Lely’s Portrait of Moll Davis is the only work by the renowned artist on view at the MFA. This canvas depicts the notorious entertainer and socialite (about 1648–1708), one of many mistresses to Charles II of England and a rival of Nell Gwyn for the King’s affections. The portrait has a late 17th-century, auricular-style frame, itself a splendid example of British carving of the period. Displayed in the Museum’s Hamilton Palace Room, the picture hangs above a pair of gu-shaped and bangchuiping vases (China, Qing dynasty, 1662–1722), which are set on a cabinet-on-stand (English, about 1680–90) featuring Chinese Coromandel lacquer panels and engraved gilt brass mounts. Created by a master woodcarver, the oak-paneled Hamilton Palace dining room (dating to 1700) is from the residence of the Dukes of Hamilton and part of the MFA’s Alan and Simone Hartman Galleries, which also includes English silver made between 1680 and 1760.
The monumental Mrs. Siddons as the Tragic Muse depicts Shakespearean actress Sarah Siddons (1755–1831), who was known for portraying tragic heroines such as Lady Macbeth. The celebrated portrait, one of two versions signed and dated in 1784, achieved widespread fame (the other version is on view at The Huntington Library, Art Collections and Botanical Gardens in San Marino, CA). It is believed that Reynolds gave the Stunt version to Robert Bateson Harvey (d. 1825) of Langley Park, Stowe, Buckinghamshire, in exchange for a large painting of a boar hunt, then-attributed to Rubens but likely by Frans Snyders (1579–1657)—the MFA has its own Boar Hunt (about 1625–30) by Snyders on view in the Koch Gallery. The MFA currently displays another portrait by Reynolds, Mrs. Richard Hoare Holding her Child (about 1763)—an unfinished painting modeled on traditional images of the Madonna and Child. This canvas, either an abandoned first attempt or a study for the finished full-length portrait currently in London’s Wallace Collection, is on view in the MFA’s gallery of British Portraits.
Two additional loans will also be installed in the British Portrait gallery next week. Charles Gardiner, 1st Earl of Blessington is one of approximately 150 unfinished works that remained in Lawrence’s studio at the time of his death. In the portrait, Blessington (1782-1829) is dashingly portrayed wearing his peer’s robes made of crimson silk velvet. The Hon. Mrs. Tollemache as Miranda in The Tempest, depicting Ana Maria, Countess of Dysart (1754-1804), is Constable’s largest known painting. She is portrayed as Miranda in Shakespeare’s play The Tempest, at the moment she first spies her future husband, Ferdinand, son of the King of Naples. Ferdinand’s ship was wrecked by Miranda’s magician father Prospero—who is peering out from behind a tree. Crouching on the right of the composition is the monstrous Caliban, Prospero’s deformed slave. The subject of the painting probably marks the occasion of Lady Dysart’s marriage to Wilbraham Tollemache, 6th Earl of Dysart (1739-1821) in 1773. The work is a fascinating example of the great landscapist Constable copying an earlier portrait by Reynolds (Iveagh Bequest, Kenwood House, London) and belongs to a series that Tollemache commissioned from the artist beginning in September 1807.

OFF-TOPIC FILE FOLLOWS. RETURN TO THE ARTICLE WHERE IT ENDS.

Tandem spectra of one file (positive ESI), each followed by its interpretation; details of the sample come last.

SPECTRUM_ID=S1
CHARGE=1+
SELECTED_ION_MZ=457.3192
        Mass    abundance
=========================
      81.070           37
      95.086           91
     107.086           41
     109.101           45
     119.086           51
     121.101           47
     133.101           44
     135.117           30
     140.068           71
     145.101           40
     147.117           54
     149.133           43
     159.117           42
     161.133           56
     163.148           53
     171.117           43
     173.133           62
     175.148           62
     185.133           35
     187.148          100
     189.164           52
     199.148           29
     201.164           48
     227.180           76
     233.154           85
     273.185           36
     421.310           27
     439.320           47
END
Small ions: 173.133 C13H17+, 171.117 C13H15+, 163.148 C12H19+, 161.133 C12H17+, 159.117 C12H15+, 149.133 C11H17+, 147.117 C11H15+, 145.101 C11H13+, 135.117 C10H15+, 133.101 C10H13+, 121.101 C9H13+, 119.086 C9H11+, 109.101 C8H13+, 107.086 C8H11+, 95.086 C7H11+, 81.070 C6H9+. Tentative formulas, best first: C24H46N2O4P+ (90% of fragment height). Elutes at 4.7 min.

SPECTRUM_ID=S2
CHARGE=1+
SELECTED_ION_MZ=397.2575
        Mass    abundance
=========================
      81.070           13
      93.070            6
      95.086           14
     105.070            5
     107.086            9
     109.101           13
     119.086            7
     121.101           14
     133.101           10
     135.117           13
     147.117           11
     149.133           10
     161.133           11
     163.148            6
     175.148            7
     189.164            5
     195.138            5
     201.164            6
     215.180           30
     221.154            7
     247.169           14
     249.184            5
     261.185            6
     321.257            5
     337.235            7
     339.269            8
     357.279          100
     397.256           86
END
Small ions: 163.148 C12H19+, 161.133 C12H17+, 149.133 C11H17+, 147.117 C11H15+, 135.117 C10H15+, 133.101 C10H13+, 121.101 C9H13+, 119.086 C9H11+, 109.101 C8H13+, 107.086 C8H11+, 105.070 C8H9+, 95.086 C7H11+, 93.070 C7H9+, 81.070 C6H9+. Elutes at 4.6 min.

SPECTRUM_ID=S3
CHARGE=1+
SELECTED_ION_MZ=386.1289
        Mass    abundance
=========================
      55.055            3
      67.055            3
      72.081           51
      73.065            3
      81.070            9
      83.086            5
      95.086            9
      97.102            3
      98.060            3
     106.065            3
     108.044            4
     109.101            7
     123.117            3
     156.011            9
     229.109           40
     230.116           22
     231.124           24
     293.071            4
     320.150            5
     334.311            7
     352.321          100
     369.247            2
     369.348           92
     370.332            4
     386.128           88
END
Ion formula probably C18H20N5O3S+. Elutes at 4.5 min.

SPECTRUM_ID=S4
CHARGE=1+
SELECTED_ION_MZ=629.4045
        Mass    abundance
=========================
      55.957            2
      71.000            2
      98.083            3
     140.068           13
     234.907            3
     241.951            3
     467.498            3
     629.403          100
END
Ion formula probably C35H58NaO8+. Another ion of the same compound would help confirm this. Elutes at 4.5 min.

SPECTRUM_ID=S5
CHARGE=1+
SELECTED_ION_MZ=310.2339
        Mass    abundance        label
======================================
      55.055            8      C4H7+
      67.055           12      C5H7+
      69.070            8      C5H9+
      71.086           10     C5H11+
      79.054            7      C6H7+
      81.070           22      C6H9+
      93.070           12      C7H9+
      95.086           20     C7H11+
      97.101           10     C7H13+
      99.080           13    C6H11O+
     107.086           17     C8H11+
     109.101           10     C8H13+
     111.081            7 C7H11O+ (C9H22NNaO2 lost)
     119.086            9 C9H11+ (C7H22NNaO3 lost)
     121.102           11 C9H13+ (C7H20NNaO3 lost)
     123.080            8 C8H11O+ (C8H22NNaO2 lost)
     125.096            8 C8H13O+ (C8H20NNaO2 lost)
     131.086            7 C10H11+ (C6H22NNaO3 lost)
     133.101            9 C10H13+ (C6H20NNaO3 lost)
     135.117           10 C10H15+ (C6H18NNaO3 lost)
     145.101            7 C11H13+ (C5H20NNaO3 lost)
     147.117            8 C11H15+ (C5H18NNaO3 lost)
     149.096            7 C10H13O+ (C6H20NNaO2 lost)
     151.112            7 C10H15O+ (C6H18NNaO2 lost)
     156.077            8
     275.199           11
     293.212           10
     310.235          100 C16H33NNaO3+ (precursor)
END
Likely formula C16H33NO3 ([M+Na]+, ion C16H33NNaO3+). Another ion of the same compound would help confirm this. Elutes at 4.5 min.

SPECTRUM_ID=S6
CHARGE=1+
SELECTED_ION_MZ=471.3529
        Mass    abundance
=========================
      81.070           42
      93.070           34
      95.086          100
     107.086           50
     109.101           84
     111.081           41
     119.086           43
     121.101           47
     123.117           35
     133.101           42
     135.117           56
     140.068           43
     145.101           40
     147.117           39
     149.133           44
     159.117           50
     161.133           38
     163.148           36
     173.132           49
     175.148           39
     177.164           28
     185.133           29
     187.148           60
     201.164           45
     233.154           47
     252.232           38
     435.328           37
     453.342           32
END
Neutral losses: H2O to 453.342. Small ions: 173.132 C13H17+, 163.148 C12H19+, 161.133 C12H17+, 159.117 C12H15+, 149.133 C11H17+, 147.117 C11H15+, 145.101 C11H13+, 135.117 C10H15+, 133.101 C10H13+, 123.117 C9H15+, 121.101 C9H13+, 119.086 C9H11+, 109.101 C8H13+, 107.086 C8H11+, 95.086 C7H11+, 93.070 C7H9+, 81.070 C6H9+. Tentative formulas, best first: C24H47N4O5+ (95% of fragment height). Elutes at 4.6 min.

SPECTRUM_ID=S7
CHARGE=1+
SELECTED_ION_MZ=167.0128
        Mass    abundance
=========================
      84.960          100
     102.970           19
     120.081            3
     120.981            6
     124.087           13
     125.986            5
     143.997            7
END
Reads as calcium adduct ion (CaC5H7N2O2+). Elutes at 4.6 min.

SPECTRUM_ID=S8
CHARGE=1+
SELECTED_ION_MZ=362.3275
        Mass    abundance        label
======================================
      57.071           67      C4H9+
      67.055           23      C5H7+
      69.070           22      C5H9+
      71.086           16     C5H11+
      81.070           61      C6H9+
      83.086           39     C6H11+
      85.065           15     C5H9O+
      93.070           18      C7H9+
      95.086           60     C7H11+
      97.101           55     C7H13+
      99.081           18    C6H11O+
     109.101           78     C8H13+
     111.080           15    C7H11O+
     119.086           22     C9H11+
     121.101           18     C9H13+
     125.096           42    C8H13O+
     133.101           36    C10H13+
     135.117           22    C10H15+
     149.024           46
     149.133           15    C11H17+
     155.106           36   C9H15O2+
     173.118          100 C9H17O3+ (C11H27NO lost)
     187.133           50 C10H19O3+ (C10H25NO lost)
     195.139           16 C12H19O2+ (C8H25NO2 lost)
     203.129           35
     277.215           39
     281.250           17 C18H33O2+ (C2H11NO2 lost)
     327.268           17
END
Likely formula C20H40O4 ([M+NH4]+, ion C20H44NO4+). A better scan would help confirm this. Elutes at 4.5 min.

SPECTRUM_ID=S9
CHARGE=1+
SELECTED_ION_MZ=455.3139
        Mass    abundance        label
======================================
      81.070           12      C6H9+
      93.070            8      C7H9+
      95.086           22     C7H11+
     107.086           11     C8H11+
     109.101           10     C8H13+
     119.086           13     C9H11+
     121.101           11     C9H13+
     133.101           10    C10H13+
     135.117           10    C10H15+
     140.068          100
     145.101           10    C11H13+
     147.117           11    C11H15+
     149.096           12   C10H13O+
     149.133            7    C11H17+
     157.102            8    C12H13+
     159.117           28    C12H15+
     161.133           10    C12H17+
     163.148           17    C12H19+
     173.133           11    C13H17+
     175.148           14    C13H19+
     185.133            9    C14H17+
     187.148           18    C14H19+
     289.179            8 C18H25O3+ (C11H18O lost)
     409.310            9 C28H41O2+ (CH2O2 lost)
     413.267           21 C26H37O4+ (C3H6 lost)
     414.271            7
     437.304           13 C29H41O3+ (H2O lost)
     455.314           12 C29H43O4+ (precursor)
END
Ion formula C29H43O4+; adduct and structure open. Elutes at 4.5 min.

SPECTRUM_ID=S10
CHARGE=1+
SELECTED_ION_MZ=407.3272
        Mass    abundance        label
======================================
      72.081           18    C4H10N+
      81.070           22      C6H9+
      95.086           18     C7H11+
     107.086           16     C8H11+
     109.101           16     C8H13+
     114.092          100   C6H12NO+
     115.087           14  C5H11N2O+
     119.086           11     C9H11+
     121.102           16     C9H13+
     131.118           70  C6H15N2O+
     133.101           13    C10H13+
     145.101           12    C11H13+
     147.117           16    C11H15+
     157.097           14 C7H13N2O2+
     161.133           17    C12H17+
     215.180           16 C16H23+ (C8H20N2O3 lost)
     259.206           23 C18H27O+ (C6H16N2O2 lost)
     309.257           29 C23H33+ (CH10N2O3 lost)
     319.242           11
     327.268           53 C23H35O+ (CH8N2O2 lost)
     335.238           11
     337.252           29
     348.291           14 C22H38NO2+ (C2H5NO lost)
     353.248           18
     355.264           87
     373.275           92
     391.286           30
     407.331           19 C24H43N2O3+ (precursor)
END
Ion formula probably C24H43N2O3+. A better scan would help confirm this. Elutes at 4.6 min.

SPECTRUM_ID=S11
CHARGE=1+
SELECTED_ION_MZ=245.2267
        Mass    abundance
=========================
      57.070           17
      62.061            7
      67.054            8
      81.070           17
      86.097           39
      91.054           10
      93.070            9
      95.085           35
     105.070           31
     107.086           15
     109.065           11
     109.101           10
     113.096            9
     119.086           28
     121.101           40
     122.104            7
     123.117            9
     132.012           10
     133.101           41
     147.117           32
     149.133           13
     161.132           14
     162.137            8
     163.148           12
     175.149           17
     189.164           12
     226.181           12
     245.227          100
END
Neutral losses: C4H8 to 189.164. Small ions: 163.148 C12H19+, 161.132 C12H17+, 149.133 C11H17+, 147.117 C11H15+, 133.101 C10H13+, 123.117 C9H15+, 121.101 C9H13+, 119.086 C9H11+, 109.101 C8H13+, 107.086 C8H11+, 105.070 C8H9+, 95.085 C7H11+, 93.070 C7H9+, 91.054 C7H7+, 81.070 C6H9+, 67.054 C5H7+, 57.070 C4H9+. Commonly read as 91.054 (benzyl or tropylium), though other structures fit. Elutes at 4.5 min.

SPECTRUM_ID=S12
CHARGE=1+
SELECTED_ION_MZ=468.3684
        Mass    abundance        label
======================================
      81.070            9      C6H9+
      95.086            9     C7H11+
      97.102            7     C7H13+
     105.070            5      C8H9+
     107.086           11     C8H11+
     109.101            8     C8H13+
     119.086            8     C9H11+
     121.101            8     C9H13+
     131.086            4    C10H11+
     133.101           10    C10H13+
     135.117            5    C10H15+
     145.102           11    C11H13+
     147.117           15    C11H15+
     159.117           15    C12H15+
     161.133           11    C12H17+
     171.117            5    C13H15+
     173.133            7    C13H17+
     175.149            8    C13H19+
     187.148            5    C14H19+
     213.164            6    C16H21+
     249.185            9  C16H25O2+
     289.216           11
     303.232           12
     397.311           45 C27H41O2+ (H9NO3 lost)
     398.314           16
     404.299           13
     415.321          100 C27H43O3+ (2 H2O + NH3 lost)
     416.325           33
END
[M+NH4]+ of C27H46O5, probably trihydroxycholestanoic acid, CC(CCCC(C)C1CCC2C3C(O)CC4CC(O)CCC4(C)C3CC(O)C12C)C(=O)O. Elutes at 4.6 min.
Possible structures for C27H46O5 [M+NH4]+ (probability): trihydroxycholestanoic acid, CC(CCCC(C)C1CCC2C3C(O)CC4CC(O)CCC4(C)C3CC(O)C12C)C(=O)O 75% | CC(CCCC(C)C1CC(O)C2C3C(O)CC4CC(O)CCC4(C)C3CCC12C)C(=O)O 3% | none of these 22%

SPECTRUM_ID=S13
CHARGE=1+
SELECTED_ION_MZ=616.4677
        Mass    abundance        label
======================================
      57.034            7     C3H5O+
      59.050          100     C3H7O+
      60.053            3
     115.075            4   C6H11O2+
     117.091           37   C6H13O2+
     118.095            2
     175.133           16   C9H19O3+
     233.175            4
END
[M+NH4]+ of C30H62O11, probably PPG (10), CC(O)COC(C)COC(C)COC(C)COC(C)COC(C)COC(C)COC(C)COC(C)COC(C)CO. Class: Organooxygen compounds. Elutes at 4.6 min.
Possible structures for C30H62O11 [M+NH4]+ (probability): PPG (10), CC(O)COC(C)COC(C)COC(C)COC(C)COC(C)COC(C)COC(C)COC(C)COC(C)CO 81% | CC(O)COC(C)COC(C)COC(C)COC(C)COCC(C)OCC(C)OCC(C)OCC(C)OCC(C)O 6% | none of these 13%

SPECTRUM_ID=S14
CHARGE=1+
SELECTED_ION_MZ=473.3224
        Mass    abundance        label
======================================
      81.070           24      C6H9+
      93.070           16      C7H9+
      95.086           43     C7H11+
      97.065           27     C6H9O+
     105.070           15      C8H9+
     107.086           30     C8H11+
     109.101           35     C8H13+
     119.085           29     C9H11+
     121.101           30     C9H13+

Mr. Stunt, a businessman with homes in London and Los Angeles, is a prominent collector of British portraiture. He recently offered to purchase Van Dyck’s last self portrait, which he had intended to loan to the MFA. After a groundswell of public support to keep the painting in England, Mr. Stunt withdrew his offer out of respect for the emotional response generated by the possible export of the work. There is currently an ongoing public fundraising appeal to purchase the portrait so that it will remain on view in London. “We would have loved to display the painting in Boston,” said Rogers. “However, as an American and a Briton, I appreciate Mr. Stunt’s gesture to protect the cultural heritage of the UK.”